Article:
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O in s592 wrongs act it says that s591 will not apply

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o In s.59(2) Wrongs Act it says that s.59(1) will not apply where the court holds the view that the professional opinion or practice is unreasonable. The legislation does not tell us what to look for to determine what is reasonable, and there are no cases on it. It seems likely that the court would work out what is required of the reasonable professional in the situation using the negligence calculus. If the professional opinion sought to be relied upon falls far short of this, the opinion may be held unreasonable. But this is only a guess. o This section s.59 does not apply where the negligent act is a failure to give a warning. Under s.50 Wrongs Act when a defendant owes a duty to give a warning, the defendant must take reasonable care in giving the warning. This standard does not change for professionals. The normal negligence calculus factors apply here- i.e. what degree of harm would result if you gave no warning. Also, it is not particularly onerous to give a warning, which points to a reasonable person giving one. If the defendant was not aware of the danger, they will not be under a duty to warn the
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plaintiff. You must look to what a reasonable person would do in the defendant’s position. In terms of medical warnings, there are a number of factors the court takes into account (F v R- P went to have tubes tied, wasn’t told of 1% risk of it not working, and became pregnant. Sued because not given warning; court considered what information a reasonable doctor would disclose, with reference to the following factors): The nature of the matter to be disclosed Its complexity: meaning there is more to disclose if it is a complex procedure The nature of the treatment The degree of seriousness: the more serious the procedure, the more needs to be explained The desire of the patient for information: the greater the desire, the more needs to be explained Temperament and health of the patient: if a patient is fragile and upset, that pushes against disclosing too much for them to handle The general surrounding circumstances: is t an emergency situation where it is difficult to divulge information, or is it a clinical situation? The court has found a number of things that are important in a doctor providing information to a patient (Rogers v Whittaker- plaintiff blind in one eye, went to get it fixed and a warning about material risks inherent in the treatments. A risk will be material in 2 circumstances- first, if a reasonable person in the plaintiff’s position is likely to attach significance to it. Second, if the doctor should reasonably be aware that the particular patient, if warned of the risk, will be likely to attach significance to it. The meaning of ‘attach significance’ is no made clear in the judgement, but it likely means they would have considered it a big deal- but not necessarily that they wouldn’t have gone through with the operation. Chief Justice King said: “The ultimate question, however, is not whether the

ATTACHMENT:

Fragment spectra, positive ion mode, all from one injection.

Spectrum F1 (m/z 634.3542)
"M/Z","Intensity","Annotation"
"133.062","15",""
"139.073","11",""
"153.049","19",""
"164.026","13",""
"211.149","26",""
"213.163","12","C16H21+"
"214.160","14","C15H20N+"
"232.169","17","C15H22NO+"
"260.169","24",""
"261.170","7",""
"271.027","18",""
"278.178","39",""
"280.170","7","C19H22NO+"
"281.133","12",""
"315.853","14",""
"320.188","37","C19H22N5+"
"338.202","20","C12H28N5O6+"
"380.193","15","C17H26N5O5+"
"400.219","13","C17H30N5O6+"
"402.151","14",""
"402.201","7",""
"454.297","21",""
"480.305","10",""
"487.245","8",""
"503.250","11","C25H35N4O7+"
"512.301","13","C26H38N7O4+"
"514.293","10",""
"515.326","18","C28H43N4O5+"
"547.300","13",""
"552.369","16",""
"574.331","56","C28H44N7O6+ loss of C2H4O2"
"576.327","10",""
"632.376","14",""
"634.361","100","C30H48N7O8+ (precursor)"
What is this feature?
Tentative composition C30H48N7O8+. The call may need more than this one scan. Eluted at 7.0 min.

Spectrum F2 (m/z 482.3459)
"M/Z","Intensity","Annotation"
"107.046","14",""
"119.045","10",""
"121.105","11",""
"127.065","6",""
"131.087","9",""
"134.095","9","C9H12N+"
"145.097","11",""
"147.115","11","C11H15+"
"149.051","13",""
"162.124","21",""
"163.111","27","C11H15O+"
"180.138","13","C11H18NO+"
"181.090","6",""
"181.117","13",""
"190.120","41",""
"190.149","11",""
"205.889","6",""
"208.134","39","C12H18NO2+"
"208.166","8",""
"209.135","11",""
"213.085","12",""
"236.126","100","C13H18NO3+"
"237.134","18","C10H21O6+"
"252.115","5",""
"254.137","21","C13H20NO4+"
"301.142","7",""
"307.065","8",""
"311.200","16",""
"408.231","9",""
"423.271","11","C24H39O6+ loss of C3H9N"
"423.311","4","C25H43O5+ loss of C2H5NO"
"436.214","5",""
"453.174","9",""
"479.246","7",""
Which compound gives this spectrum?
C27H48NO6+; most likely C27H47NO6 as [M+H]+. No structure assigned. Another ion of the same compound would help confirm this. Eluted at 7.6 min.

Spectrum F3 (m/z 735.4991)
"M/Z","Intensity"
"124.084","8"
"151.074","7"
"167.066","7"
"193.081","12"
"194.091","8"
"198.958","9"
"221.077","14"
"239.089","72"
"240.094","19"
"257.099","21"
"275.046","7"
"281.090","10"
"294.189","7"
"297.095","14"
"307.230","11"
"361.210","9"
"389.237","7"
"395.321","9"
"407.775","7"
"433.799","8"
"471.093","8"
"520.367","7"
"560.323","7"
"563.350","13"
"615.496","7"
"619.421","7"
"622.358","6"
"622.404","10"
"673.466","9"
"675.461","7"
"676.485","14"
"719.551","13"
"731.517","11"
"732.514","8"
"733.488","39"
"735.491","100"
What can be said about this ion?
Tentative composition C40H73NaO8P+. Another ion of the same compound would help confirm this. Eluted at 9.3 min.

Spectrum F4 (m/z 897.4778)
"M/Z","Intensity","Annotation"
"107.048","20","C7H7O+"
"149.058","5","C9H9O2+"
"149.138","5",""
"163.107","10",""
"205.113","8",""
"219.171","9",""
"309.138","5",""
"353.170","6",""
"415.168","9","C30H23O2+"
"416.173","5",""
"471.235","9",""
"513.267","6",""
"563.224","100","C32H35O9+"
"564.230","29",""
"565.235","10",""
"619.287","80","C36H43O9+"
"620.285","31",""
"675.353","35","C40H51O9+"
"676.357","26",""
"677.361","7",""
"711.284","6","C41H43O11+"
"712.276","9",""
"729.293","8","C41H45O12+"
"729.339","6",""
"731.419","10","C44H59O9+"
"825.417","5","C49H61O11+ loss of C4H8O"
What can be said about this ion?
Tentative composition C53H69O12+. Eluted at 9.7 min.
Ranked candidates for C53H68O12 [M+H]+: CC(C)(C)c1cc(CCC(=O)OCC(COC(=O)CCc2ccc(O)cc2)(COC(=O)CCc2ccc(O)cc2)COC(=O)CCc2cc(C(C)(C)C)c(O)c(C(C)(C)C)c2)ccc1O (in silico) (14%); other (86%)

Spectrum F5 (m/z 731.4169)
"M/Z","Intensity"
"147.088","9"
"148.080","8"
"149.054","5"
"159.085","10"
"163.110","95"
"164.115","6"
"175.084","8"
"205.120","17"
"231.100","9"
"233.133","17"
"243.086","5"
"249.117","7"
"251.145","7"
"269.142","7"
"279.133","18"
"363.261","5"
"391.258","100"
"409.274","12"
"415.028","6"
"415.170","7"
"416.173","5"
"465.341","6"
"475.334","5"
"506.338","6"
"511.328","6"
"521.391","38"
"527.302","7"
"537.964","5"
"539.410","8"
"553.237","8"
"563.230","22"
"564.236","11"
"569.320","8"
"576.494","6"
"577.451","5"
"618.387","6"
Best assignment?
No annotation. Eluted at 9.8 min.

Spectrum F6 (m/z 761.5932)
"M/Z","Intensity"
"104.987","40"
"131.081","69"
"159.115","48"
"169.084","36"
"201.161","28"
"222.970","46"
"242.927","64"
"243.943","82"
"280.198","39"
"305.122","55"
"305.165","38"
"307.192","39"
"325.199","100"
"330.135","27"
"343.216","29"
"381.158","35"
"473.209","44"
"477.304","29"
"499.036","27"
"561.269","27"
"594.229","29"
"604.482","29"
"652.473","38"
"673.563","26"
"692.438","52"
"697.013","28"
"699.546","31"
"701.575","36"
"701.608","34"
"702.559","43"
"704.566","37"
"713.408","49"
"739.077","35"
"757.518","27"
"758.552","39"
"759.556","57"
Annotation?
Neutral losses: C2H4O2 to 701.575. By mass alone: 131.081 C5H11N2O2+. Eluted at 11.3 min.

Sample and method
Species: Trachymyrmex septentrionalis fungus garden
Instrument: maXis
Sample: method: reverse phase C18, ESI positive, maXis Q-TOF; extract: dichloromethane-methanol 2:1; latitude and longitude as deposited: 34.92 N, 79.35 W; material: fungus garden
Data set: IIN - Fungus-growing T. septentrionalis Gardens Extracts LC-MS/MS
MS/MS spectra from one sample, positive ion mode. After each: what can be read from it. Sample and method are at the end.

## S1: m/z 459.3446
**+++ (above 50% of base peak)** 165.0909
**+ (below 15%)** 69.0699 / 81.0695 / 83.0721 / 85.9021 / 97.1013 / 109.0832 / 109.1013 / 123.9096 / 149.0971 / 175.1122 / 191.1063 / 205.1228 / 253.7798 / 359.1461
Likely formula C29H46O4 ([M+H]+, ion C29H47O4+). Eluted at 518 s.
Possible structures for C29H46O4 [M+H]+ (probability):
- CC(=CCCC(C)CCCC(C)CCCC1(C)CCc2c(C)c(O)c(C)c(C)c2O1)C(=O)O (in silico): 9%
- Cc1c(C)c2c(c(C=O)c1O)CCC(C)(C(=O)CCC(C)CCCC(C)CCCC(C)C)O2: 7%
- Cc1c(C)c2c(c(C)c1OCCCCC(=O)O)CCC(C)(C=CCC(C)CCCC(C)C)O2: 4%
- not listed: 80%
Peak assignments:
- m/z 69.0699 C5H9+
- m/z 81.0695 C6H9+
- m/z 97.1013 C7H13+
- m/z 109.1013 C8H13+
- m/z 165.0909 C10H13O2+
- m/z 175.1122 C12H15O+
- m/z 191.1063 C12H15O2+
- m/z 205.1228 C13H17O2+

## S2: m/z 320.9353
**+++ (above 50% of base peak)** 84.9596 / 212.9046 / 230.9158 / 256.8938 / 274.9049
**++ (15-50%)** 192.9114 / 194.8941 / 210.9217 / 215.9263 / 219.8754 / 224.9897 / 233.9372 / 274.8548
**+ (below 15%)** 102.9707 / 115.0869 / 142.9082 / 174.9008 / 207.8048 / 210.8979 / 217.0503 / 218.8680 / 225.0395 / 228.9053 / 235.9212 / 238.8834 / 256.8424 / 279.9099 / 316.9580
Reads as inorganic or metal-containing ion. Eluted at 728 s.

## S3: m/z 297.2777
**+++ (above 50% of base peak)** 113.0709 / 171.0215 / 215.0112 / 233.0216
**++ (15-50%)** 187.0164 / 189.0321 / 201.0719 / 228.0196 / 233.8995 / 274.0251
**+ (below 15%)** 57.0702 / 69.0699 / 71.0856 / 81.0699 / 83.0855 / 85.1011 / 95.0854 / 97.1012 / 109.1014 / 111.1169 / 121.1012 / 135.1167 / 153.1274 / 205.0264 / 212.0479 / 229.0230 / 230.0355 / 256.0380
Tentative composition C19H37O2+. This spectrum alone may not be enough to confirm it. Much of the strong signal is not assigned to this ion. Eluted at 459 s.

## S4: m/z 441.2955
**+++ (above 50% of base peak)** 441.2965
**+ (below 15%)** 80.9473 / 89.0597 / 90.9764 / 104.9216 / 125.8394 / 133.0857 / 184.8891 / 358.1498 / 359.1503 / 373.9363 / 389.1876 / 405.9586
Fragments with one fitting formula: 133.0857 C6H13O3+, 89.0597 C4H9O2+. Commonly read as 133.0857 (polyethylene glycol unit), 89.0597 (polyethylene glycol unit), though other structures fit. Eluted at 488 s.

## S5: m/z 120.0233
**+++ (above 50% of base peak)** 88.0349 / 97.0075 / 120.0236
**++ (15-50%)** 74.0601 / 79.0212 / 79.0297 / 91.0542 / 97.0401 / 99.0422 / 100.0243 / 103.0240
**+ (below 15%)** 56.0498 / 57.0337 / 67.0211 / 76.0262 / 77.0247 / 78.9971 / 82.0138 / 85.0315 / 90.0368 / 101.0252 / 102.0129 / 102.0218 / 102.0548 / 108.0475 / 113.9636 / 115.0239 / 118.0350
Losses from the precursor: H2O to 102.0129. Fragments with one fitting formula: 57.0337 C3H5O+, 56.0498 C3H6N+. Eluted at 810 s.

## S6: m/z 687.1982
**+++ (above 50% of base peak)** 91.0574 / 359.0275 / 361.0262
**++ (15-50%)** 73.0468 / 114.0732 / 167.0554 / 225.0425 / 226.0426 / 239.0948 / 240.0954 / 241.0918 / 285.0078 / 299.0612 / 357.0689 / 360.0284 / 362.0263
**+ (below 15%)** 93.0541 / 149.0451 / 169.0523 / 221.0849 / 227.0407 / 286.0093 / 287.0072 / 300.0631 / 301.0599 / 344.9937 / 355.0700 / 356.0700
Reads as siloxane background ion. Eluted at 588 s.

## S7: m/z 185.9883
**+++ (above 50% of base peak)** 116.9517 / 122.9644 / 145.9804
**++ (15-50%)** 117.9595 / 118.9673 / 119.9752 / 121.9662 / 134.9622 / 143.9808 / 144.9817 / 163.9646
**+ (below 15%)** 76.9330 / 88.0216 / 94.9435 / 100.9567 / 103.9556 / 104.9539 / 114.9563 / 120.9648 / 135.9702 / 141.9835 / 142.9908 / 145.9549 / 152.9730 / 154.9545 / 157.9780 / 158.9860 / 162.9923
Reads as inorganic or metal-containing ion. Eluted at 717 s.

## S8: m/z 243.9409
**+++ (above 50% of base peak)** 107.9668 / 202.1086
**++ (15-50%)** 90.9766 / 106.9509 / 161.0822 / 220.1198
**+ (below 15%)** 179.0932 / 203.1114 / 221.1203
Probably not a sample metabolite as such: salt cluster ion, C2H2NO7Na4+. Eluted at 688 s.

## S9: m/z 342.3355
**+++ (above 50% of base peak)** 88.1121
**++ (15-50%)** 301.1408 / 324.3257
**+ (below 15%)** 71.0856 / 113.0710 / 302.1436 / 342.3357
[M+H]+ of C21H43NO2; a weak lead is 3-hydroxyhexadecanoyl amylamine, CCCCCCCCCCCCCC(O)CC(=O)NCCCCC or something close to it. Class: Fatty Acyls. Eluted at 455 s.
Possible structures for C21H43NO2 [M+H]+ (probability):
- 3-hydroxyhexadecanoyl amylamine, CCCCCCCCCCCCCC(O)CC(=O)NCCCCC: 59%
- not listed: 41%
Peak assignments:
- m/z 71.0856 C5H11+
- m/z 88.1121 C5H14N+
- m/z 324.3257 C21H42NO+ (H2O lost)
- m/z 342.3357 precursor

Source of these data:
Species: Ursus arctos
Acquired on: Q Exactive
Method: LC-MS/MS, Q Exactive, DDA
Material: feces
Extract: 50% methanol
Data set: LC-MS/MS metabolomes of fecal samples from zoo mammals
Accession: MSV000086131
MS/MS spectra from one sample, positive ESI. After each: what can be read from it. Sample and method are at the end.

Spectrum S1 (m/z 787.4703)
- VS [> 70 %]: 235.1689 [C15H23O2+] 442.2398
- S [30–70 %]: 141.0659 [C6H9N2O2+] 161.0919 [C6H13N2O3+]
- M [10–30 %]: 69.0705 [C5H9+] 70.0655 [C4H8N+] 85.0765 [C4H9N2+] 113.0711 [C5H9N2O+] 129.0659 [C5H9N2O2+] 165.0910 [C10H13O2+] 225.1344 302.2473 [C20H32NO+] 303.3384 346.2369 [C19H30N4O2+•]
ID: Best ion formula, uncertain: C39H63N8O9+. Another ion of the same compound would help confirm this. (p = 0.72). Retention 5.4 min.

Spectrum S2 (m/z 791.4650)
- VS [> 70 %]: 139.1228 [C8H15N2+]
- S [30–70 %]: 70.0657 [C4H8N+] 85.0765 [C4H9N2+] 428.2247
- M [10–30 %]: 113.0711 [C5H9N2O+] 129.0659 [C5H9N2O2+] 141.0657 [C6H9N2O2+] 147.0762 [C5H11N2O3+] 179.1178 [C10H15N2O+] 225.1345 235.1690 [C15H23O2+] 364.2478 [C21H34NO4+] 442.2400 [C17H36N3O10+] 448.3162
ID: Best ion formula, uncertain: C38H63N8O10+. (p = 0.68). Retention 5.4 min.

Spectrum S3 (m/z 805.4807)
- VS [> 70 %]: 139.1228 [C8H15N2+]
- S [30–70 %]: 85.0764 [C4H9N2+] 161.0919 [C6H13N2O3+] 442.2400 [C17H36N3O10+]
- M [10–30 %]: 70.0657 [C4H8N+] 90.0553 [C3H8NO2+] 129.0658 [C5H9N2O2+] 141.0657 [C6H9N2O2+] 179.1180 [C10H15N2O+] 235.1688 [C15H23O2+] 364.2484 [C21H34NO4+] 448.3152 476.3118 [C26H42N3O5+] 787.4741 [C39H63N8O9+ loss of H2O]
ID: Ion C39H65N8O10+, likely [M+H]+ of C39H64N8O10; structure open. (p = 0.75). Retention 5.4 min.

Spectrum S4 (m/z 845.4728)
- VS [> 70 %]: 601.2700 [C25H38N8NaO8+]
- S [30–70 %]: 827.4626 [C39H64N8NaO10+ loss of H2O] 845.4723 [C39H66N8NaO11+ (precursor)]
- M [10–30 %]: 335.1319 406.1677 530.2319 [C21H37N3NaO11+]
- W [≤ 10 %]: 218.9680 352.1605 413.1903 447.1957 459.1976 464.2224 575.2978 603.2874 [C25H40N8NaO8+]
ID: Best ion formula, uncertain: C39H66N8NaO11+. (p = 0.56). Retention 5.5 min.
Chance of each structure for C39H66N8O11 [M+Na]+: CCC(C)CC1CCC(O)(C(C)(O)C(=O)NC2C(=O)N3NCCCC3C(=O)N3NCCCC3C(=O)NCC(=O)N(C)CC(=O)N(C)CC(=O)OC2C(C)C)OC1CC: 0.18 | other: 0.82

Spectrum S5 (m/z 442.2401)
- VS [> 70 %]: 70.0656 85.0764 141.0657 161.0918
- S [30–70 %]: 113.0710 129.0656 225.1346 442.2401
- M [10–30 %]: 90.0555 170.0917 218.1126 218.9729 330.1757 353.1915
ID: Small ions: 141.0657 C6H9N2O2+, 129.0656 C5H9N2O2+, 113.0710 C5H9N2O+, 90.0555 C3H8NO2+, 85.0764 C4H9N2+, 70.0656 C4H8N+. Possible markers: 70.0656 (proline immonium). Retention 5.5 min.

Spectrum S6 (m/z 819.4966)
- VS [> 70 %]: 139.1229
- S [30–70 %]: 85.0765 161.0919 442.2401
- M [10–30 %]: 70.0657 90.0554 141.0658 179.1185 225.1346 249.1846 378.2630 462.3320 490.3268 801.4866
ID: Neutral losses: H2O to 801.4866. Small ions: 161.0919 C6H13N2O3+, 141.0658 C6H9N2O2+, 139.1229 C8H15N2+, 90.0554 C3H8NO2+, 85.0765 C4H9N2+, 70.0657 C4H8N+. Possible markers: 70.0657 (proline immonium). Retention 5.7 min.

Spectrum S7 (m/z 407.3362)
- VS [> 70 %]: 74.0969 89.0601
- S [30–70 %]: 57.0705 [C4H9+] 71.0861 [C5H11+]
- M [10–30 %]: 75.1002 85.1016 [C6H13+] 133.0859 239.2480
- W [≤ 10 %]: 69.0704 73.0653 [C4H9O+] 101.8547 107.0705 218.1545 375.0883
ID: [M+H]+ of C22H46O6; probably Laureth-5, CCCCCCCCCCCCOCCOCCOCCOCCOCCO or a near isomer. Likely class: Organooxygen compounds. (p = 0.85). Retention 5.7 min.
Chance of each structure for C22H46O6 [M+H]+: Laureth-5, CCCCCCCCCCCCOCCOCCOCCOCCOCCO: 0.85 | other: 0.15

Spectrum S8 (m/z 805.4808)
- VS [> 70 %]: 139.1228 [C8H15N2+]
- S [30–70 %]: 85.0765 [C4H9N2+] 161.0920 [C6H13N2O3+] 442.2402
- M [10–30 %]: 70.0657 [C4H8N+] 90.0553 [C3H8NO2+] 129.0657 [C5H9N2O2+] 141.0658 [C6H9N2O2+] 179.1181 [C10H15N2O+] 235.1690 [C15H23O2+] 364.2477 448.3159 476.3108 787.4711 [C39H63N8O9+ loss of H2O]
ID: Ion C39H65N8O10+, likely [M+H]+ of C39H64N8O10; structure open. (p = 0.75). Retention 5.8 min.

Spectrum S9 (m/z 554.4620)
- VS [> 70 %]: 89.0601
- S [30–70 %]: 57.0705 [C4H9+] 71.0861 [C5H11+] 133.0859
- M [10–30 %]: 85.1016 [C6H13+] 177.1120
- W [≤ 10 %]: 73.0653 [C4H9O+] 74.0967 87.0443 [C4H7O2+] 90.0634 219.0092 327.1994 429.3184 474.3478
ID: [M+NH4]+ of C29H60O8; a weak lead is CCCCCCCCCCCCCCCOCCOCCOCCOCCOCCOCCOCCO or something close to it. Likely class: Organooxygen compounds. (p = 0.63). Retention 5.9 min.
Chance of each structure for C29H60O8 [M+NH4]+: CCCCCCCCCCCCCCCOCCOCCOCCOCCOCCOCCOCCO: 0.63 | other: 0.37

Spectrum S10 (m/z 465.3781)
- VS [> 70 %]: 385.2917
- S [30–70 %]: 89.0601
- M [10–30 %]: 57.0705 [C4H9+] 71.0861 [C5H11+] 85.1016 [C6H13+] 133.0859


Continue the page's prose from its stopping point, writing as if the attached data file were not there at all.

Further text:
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o In s592 Wrongs Act it says that s591 will not apply where...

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